‘Tis the season. If you are a student, a parent of an exam-taking student, or young enough to remember being a student yourself, then you know what I mean: It is time to finally open up that textbook and do a semester’s worth of learning in one caffeine-fueled all-night cram session. It is the pre-holiday ritual known as final exams.
The market has tests as well. This quarter we have rallied off of the September lows right up to the 200-day moving average. We hit that at the end of November, and since then have been negative. Getting over the 200-day moving average is a big test, and thus far the market has failed.
Some translation to English may be in order. The 200-day moving average is exactly what it sounds like: Every day there is a value or price for the various market indexes. For this discussion we will use the S&P 500. Every day, one could look at the prices of the S&P 500 for the last 200 days and calculate the average price. The next day one could do the same thing, and the oldest day would fall off and the current day would be added. Then, one could place those 200-day average prices on a chart and see the trend of the S&P 500. Currently that trend is down, as we have been in a bear market. The trend will eventually move up, but for that to happen, the current price has to be higher than the 200-day average price.
What is the real significance of all this? Probably nothing, except there are enough believers in this kind of analysis to make it a self-fulfilling prophesy. Getting meaningfully over that average is the first step in a lasting recovery, and this is often the point where bear market rallies fail. So, will we pass the exam, or will we fail? The former moves us forward, while the latter does the same thing it did in school – it forces us to take our course all over again…down once more before rebounding.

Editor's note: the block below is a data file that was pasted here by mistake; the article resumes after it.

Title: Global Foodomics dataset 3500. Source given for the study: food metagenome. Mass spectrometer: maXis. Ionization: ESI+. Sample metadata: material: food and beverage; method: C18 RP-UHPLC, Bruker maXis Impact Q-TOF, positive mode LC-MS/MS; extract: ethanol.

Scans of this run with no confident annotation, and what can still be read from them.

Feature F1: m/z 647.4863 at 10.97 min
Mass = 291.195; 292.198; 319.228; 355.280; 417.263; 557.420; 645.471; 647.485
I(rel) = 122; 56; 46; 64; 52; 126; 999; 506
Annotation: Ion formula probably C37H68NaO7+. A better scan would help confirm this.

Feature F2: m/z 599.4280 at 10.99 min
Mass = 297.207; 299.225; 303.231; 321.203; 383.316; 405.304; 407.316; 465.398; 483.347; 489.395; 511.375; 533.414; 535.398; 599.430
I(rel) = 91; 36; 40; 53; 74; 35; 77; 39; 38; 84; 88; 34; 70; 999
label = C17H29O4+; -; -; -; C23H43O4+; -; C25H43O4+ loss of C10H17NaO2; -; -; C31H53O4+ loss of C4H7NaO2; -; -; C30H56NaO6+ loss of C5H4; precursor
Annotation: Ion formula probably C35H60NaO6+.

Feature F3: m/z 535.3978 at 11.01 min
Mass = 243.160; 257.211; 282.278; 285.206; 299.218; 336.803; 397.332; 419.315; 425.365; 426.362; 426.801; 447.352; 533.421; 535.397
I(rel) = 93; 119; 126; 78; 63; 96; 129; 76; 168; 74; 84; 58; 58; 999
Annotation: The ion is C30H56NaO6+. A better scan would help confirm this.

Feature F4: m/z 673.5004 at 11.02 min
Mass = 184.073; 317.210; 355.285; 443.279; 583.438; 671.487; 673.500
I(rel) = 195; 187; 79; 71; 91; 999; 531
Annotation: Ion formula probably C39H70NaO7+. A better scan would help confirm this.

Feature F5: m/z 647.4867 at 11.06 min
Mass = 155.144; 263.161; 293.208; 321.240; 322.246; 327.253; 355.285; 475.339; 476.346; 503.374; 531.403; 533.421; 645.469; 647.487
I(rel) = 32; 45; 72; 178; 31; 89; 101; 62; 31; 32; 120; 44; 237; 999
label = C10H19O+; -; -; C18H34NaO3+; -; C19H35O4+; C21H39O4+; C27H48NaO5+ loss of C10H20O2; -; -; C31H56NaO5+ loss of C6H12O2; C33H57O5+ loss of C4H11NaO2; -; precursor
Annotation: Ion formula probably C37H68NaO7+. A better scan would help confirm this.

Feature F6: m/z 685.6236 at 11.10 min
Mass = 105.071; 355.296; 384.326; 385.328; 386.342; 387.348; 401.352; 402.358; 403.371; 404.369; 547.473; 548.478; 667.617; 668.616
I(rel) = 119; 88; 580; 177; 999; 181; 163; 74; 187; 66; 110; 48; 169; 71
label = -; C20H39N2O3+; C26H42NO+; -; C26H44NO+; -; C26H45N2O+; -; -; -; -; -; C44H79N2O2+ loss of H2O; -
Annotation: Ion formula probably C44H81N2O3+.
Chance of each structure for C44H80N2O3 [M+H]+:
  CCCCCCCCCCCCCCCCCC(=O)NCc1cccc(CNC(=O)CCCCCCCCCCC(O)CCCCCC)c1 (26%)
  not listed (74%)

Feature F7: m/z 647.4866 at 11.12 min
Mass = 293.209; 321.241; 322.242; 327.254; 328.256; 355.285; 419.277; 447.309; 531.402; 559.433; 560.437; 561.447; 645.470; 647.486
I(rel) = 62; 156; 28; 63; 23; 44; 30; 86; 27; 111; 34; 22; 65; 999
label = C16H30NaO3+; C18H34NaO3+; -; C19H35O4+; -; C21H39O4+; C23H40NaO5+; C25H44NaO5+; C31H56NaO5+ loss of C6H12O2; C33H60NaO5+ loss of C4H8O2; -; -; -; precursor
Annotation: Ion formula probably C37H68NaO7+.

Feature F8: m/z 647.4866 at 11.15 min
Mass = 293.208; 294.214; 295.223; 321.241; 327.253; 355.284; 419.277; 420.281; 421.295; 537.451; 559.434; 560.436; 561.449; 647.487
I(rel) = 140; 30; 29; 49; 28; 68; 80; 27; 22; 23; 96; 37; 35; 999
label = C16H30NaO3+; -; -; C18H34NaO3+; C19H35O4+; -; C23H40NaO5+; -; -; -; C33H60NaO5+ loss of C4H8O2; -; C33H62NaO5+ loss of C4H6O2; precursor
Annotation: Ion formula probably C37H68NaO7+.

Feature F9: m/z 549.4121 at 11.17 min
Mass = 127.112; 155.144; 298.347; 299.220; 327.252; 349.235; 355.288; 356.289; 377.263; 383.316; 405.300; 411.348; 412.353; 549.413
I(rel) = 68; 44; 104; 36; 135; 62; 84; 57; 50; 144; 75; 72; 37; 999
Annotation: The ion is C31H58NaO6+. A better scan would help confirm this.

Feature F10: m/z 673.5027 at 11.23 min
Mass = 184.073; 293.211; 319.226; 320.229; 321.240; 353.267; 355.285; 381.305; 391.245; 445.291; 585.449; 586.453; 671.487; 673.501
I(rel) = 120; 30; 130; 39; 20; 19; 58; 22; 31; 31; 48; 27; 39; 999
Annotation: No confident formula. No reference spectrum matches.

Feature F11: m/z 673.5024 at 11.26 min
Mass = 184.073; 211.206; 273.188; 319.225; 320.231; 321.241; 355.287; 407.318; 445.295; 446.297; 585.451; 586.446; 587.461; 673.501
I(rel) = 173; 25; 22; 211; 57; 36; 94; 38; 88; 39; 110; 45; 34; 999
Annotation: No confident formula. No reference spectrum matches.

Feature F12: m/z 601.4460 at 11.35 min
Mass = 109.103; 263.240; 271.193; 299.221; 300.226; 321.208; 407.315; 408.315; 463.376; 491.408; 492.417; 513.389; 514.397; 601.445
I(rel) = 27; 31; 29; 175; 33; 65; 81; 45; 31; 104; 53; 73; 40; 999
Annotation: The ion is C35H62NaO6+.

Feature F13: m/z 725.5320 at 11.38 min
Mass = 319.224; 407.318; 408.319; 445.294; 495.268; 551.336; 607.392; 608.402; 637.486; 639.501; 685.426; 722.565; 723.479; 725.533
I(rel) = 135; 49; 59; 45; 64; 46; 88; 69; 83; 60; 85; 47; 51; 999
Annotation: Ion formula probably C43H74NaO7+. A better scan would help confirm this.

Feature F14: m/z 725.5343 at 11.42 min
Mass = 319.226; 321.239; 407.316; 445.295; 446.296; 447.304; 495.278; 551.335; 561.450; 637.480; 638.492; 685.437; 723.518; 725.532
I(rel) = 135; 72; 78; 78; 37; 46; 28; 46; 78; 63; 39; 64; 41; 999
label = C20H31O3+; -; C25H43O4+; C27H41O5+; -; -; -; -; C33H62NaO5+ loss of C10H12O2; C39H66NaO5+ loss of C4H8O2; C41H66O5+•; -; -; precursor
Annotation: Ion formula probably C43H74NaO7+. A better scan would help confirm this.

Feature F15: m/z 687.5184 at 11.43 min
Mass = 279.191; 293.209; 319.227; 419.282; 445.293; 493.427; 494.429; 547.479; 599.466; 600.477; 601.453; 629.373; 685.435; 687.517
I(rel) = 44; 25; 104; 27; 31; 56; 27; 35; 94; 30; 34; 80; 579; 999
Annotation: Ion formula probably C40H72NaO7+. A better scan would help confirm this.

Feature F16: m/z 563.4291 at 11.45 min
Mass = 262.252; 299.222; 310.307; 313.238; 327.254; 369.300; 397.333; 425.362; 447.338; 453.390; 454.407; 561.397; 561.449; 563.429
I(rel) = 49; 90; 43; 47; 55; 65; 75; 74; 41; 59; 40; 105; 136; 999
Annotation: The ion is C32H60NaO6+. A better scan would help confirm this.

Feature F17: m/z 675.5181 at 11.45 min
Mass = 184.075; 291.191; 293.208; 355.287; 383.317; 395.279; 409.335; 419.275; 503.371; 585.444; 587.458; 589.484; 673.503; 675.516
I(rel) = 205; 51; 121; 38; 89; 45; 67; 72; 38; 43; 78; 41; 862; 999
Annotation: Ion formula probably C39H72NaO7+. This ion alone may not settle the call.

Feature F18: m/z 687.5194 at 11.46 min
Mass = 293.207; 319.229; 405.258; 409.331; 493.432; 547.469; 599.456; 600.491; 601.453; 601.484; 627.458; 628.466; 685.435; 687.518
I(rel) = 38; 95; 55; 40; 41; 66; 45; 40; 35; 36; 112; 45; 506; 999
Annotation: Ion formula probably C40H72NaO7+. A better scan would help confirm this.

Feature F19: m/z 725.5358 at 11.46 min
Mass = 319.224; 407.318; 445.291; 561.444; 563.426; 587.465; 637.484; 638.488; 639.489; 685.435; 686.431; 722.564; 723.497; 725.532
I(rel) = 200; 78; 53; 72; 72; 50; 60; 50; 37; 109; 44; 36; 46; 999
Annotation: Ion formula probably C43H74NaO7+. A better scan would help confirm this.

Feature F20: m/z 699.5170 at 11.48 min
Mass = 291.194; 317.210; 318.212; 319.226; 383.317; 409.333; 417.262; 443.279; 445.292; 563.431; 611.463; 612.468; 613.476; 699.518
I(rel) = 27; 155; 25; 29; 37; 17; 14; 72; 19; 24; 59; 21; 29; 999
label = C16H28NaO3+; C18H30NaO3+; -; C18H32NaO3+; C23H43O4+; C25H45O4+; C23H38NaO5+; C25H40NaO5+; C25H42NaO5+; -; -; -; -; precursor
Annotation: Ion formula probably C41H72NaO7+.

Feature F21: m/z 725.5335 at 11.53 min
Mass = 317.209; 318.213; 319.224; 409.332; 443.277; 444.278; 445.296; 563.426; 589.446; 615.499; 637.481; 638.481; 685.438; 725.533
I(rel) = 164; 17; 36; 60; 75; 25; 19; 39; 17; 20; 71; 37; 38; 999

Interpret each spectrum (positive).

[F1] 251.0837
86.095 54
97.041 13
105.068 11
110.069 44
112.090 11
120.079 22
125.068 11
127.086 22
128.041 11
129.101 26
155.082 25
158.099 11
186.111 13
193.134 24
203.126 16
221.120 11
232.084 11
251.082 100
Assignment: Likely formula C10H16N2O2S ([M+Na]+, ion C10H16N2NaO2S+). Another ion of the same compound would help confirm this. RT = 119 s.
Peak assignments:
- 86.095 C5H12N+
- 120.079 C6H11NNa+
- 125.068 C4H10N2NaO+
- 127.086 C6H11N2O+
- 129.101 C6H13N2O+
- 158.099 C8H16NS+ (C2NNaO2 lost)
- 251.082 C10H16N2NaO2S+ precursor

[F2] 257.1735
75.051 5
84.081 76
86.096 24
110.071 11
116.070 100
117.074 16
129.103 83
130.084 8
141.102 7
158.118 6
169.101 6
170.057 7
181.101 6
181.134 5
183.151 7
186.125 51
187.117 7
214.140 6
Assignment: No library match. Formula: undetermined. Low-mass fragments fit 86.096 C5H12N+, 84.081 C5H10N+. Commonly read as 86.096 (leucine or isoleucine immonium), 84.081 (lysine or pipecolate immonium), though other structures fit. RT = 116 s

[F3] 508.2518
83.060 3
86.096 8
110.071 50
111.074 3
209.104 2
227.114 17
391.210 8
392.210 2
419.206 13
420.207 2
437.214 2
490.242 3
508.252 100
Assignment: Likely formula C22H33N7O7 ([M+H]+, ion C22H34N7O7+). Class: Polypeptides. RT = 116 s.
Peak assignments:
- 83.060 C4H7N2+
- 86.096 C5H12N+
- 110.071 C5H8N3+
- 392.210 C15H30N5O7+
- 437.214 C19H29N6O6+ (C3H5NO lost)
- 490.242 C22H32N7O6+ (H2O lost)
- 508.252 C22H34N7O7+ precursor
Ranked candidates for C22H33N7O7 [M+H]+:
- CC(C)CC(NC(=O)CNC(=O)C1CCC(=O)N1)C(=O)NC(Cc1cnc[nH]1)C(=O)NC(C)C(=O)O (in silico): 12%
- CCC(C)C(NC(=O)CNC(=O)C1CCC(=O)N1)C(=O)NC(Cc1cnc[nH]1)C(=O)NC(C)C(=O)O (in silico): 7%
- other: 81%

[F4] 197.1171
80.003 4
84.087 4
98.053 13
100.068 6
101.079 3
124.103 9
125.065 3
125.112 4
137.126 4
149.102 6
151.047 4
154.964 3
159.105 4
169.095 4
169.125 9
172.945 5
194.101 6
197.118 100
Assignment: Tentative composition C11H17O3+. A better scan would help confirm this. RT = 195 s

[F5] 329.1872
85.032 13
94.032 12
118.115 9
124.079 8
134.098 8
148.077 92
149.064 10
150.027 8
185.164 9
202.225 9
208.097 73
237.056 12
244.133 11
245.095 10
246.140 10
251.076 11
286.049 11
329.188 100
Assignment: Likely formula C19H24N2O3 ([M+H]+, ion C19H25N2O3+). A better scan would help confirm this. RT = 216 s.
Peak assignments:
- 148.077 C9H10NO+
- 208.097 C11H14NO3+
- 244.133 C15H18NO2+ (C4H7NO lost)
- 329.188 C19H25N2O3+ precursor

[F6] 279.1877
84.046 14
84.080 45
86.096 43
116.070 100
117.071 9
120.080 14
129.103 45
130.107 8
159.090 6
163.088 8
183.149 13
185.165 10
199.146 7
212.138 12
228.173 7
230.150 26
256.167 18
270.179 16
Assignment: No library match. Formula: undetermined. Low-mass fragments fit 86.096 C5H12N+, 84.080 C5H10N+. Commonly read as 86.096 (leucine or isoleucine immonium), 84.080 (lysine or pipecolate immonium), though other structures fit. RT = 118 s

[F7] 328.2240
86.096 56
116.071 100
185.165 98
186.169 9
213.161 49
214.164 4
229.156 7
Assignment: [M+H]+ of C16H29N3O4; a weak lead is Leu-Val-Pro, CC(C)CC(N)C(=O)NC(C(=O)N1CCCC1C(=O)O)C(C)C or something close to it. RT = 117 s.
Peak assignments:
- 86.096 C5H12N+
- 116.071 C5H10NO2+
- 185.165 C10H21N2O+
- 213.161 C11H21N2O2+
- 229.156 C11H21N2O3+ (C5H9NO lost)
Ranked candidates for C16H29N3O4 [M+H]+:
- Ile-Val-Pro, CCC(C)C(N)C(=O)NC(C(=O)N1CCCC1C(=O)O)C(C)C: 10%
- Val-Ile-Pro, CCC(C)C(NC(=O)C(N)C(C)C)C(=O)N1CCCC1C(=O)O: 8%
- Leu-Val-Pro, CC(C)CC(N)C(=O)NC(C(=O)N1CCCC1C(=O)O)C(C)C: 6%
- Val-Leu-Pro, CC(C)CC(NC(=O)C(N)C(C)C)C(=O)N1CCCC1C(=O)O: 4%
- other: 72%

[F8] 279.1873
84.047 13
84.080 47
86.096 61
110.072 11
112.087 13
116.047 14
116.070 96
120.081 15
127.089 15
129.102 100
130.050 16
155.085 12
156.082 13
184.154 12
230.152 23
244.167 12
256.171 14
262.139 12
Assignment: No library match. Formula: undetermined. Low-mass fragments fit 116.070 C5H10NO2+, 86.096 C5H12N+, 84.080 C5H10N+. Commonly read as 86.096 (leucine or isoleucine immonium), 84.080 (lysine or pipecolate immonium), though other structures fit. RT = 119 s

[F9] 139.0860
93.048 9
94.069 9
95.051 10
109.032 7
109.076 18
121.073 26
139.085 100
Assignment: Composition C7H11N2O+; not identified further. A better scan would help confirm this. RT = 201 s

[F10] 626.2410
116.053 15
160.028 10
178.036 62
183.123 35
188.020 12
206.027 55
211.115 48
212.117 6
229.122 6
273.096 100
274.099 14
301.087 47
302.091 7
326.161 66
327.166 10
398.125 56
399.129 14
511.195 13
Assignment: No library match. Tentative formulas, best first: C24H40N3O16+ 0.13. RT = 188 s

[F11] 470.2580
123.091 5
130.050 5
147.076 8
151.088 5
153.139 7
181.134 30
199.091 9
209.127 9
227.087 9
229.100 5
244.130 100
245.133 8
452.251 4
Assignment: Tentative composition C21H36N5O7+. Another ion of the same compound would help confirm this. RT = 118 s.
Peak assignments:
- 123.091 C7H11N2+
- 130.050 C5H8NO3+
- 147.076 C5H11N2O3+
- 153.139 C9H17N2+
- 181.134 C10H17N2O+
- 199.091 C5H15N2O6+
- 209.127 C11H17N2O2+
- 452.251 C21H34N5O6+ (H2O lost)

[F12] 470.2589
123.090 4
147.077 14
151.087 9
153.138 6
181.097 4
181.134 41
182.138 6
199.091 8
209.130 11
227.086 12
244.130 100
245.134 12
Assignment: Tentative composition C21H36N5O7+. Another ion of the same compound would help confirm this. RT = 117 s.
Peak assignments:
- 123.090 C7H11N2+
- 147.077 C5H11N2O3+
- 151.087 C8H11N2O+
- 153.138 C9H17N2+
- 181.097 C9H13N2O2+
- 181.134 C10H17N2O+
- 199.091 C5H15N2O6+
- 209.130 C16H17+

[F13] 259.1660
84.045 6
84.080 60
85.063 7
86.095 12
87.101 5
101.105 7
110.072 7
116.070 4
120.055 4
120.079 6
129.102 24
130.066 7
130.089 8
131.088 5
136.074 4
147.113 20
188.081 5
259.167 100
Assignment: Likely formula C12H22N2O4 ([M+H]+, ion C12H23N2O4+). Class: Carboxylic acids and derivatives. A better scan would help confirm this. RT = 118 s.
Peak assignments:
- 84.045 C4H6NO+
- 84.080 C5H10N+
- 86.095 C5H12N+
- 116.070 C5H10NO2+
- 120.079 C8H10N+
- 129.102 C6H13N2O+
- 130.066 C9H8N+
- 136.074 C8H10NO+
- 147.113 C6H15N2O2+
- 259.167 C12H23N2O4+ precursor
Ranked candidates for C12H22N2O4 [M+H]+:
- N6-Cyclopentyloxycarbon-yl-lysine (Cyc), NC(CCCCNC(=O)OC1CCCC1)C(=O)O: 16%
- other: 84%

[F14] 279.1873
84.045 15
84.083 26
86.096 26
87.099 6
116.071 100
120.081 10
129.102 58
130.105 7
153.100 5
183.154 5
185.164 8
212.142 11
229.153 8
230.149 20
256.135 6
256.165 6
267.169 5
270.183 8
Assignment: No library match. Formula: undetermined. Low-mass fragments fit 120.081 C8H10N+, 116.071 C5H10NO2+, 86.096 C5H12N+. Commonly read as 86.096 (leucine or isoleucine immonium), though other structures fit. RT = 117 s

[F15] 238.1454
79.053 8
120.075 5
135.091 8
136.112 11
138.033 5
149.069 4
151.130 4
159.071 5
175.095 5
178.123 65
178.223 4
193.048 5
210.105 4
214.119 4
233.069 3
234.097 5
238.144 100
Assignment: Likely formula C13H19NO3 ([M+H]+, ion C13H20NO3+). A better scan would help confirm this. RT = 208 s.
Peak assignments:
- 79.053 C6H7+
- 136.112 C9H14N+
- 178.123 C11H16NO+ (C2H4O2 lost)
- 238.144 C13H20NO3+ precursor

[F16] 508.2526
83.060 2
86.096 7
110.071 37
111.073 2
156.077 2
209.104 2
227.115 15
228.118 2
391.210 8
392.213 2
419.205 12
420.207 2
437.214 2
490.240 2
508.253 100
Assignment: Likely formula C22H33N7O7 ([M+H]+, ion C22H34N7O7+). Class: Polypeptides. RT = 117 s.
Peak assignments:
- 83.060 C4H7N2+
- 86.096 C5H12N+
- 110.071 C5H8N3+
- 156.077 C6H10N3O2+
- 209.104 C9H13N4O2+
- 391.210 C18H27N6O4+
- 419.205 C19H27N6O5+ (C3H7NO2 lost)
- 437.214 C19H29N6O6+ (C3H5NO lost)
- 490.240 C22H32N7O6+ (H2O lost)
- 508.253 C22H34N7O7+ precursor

So, which is it going to be this time? The Fed has a lot to say about that. They have now raised the Fed Funds rate by another 0.50 percent, which the market fully expected. They also raised their guidance for where they believe rates will end up (the so-called terminal rate) by 0.50 percent to 5.1 percent.
Interestingly, the bond market reacted to this change in guidance with a yawn., which tells me they do not believe the Fed. The 10-year Treasury is trading near 3.5 percent; in fact, the yield is down very slightly since the Fed announced its action. The bond market believes the Fed is going to overdo it, cause a more severe recession, and then have to reverse course.
The stock market is also yawning – it has lost interest in the whole inflation and interest rate story and moved on to the recession of 2023. The question, according to consensus, is not whether we will have a recession, but how severe will it be?
There are a few holes in this narrative. (We have become accustomed to narratives that have holes in them, but I digress.) In this case, the first hole is that the recession of 2023 would be the most anticipated recession of all time. Anticipated recessions have a way not happening. We could have a setup that is overly pessimistic, in which case the market would go up.
Let’s say that the recession does occur. Lots of pundits want to say that our two quarters of negative GDP growth this year wasn’t a recession, but no one can say we did not have a full-on bear market. If that was not in reaction to the recession that shall not be called a recession, then it must have been in anticipation of the recession of 2023. If that is so, then will a recession in 2023 cause yet another bear market?
It is possible, but it is not probable. My educated guess is that the best case for 2023 is things are far less bad than expected, the market passes the test, and we have a good year. The worst case is that we actually have the most-anticipated recession of all time, and while volatile, the market stays roughly where it is.
In the end, all-night cram sessions won’t likely get you many As, but C is still passing. As a doctor friend of mine once told me, “Do you know what they call someone who finished with a C average in med-school? They call him Doctor. (The hers get As and Bs.)” We don’t need an A; we just need to pass this 200-day average test, and then we can move forward.
Chuck Osborne, CFA